They will establish whether or not the person committing the crime was sober and in a well-enough state to recognize the danger. They work on the premise that every sober person should recognize the dangerousness of an unlawful act.
- Gross Negligence Manslaughter
When someone is charged with the care of a person but is severely negligent in their job, this may lead to the death of the person. In this case, the caretaker may be accused of involuntary manslaughter by gross negligence. When they are prosecuted, the judge and the jury will look at the elements below:
- Whether or not the defendant owed a duty of care to the victim
- Potential breaches within the duty of care.
- Whether or not the breach was what caused the victim’s death in the first place
- The grossness of the negligence, assessing the disregard for the life and safety of others
If all of these factors are established as being true, then the defendant may be charged with involuntary manslaughter. If the person committing the breach of duty is a company and not necessarily an individual, then they may be charged with corporate manslaughter.
How Much Time Can You Get for Involuntary Manslaughter?
The time that you need to serve for involuntary manslaughter can depend on the underlying misdemeanor or the severity of the negligence. Some people may get as little as one year. Others may get as much as 18 years.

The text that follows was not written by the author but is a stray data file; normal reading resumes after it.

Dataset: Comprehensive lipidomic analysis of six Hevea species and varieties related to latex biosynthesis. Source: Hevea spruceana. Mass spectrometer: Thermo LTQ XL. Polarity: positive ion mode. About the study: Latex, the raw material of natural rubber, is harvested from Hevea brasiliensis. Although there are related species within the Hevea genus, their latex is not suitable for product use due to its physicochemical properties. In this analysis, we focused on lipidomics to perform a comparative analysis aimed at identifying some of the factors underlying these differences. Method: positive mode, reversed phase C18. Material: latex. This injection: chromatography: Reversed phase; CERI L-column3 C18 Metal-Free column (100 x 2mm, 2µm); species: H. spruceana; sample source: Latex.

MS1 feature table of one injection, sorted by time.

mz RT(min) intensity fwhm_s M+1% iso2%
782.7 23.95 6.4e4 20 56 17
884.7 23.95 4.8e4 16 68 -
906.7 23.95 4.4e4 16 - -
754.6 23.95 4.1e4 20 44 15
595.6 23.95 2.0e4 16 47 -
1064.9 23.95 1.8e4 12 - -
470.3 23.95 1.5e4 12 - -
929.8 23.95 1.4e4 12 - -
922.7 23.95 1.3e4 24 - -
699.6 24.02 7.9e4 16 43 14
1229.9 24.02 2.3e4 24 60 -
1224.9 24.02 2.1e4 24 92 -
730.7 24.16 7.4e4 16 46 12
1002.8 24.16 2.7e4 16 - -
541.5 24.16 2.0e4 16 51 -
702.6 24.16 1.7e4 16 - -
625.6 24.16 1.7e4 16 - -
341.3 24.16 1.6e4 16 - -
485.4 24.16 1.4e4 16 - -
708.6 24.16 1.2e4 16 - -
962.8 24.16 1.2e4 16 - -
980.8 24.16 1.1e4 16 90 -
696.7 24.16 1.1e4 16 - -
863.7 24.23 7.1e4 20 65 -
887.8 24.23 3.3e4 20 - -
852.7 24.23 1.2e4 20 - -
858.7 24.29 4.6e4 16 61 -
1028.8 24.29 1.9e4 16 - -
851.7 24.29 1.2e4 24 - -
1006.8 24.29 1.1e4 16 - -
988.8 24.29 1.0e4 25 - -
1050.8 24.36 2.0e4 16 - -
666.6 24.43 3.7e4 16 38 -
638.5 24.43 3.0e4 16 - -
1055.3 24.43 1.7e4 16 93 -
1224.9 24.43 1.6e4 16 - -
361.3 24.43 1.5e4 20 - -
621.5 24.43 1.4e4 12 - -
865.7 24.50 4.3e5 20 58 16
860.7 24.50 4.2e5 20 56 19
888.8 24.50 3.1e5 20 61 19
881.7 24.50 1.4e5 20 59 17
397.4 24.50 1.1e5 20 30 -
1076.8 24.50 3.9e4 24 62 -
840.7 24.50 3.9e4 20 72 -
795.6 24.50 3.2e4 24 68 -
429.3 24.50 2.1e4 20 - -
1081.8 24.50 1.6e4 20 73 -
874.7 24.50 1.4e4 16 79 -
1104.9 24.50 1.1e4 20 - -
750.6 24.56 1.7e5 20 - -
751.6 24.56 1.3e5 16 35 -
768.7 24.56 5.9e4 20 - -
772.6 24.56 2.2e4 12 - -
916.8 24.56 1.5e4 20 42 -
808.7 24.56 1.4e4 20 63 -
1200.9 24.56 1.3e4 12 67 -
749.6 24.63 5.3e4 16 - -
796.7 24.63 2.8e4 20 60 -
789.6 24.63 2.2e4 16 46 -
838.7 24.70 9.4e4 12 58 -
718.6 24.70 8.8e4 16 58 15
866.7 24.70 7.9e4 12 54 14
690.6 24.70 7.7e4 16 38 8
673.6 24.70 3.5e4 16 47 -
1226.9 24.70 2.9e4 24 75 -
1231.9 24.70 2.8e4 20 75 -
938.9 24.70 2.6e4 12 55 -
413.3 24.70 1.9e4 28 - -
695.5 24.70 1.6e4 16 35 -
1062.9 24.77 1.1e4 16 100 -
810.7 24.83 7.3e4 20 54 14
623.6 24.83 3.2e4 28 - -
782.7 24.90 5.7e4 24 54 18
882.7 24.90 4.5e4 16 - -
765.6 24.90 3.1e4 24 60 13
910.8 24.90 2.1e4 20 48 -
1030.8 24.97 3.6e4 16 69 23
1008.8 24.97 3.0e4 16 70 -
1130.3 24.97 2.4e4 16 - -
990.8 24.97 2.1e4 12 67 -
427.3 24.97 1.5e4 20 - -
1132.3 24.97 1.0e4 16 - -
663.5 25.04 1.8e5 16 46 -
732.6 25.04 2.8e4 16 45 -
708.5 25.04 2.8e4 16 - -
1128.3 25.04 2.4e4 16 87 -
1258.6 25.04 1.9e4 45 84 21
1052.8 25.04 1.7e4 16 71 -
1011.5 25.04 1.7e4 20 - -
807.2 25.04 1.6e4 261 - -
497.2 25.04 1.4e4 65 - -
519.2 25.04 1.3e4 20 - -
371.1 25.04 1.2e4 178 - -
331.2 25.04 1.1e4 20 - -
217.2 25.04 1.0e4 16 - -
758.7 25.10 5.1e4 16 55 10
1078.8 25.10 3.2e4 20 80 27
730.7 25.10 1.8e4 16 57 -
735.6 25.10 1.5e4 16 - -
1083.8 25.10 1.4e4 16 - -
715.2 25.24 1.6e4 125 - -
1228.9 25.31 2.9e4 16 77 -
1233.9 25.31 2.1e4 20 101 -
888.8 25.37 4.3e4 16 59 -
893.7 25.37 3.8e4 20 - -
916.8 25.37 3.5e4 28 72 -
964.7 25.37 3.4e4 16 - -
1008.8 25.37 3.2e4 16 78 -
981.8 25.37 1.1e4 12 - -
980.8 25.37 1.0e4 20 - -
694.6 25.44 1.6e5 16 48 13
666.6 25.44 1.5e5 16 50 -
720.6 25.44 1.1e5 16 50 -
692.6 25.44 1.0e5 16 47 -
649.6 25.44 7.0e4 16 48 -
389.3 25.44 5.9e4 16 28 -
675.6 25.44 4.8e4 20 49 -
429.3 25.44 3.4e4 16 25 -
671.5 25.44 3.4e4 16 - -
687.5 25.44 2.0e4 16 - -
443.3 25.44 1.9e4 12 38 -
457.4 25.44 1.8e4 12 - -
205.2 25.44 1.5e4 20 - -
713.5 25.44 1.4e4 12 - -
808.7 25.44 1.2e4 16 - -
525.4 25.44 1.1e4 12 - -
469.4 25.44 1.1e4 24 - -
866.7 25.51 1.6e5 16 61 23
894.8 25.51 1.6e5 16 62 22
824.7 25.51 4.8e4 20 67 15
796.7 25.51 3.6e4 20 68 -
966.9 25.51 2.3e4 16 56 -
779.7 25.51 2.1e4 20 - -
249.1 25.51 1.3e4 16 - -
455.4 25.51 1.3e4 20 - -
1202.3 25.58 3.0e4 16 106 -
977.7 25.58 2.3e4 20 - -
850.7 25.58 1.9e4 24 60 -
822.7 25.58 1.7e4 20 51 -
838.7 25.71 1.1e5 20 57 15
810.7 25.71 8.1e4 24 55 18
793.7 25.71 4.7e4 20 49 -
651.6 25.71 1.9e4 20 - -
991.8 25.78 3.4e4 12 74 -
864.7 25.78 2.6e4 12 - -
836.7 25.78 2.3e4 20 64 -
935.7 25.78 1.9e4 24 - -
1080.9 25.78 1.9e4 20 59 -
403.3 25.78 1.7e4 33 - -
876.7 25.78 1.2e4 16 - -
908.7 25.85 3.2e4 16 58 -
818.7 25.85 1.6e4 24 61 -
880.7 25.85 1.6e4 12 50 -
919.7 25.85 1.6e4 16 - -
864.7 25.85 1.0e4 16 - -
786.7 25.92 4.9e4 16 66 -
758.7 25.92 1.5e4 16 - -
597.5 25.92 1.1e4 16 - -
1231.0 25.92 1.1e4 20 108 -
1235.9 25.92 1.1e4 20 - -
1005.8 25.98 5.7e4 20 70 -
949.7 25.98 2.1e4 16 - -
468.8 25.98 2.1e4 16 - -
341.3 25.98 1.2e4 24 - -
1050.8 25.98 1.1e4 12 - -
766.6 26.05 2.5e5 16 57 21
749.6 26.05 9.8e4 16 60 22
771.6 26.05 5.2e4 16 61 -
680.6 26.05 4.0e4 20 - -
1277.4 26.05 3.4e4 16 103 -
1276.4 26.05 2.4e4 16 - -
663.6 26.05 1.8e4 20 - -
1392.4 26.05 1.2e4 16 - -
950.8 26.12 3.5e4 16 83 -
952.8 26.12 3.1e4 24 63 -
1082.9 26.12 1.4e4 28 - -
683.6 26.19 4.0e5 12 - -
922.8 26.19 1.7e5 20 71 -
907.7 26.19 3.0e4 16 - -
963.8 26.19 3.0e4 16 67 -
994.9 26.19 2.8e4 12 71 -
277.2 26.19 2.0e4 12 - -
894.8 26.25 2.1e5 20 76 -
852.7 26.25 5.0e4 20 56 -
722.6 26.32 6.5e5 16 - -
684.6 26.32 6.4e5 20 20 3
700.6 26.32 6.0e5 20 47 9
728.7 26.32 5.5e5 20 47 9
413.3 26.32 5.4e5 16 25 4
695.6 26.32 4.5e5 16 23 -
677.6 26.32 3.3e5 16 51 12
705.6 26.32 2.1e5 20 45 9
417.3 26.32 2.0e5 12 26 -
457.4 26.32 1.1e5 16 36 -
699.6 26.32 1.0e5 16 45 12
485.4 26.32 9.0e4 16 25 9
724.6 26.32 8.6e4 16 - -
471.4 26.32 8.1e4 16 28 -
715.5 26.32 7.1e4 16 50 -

The average sentence is somewhere around 6 years of imprisonment. While the average sentence is 12 years, it is usually reduced to 6 if the person is on their best behavior. If paired with community service, a defendant can appeal for parole and shorten their sentence.
For example, if the manslaughter was caused by gross negligence, you will serve up to 12 years in prison. That said, if the manslaughter was a result of dangerous or unlawful acts, you can get up to 18 years of imprisonment.
You must get a good criminal lawyer to represent you if you are accused. They can find the necessary evidence and plead in your favor so that you may get a better deal.
Can You Defend Against Involuntary Manslaughter Accusations?
Depending on the case, you may plead your case so that you are not found guilty. For example, if the victim attacked you and you retaliated so that you can protect yourself, you have very strong grounds for self-defense. In happy cases where you did not commit the crime, a good attorney should be able to prove your innocence.
If you were drunk during the offense or you used excessive force during your self-defense, you may not be completely exonerated from the crime. That said, they may still lower the severity of the charges. Once more, make sure to get a good criminal defense lawyer. They will know how to plead your case the best.
The Bottom Line
Whether or not it was intentional, manslaughter is still a serious crime. Unless it was in self-defense, there is a good chance that you will serve time for it. It is recommended you hire a good criminal defense attorney so that you can either prove your innocence or get a lower sentence for your crime.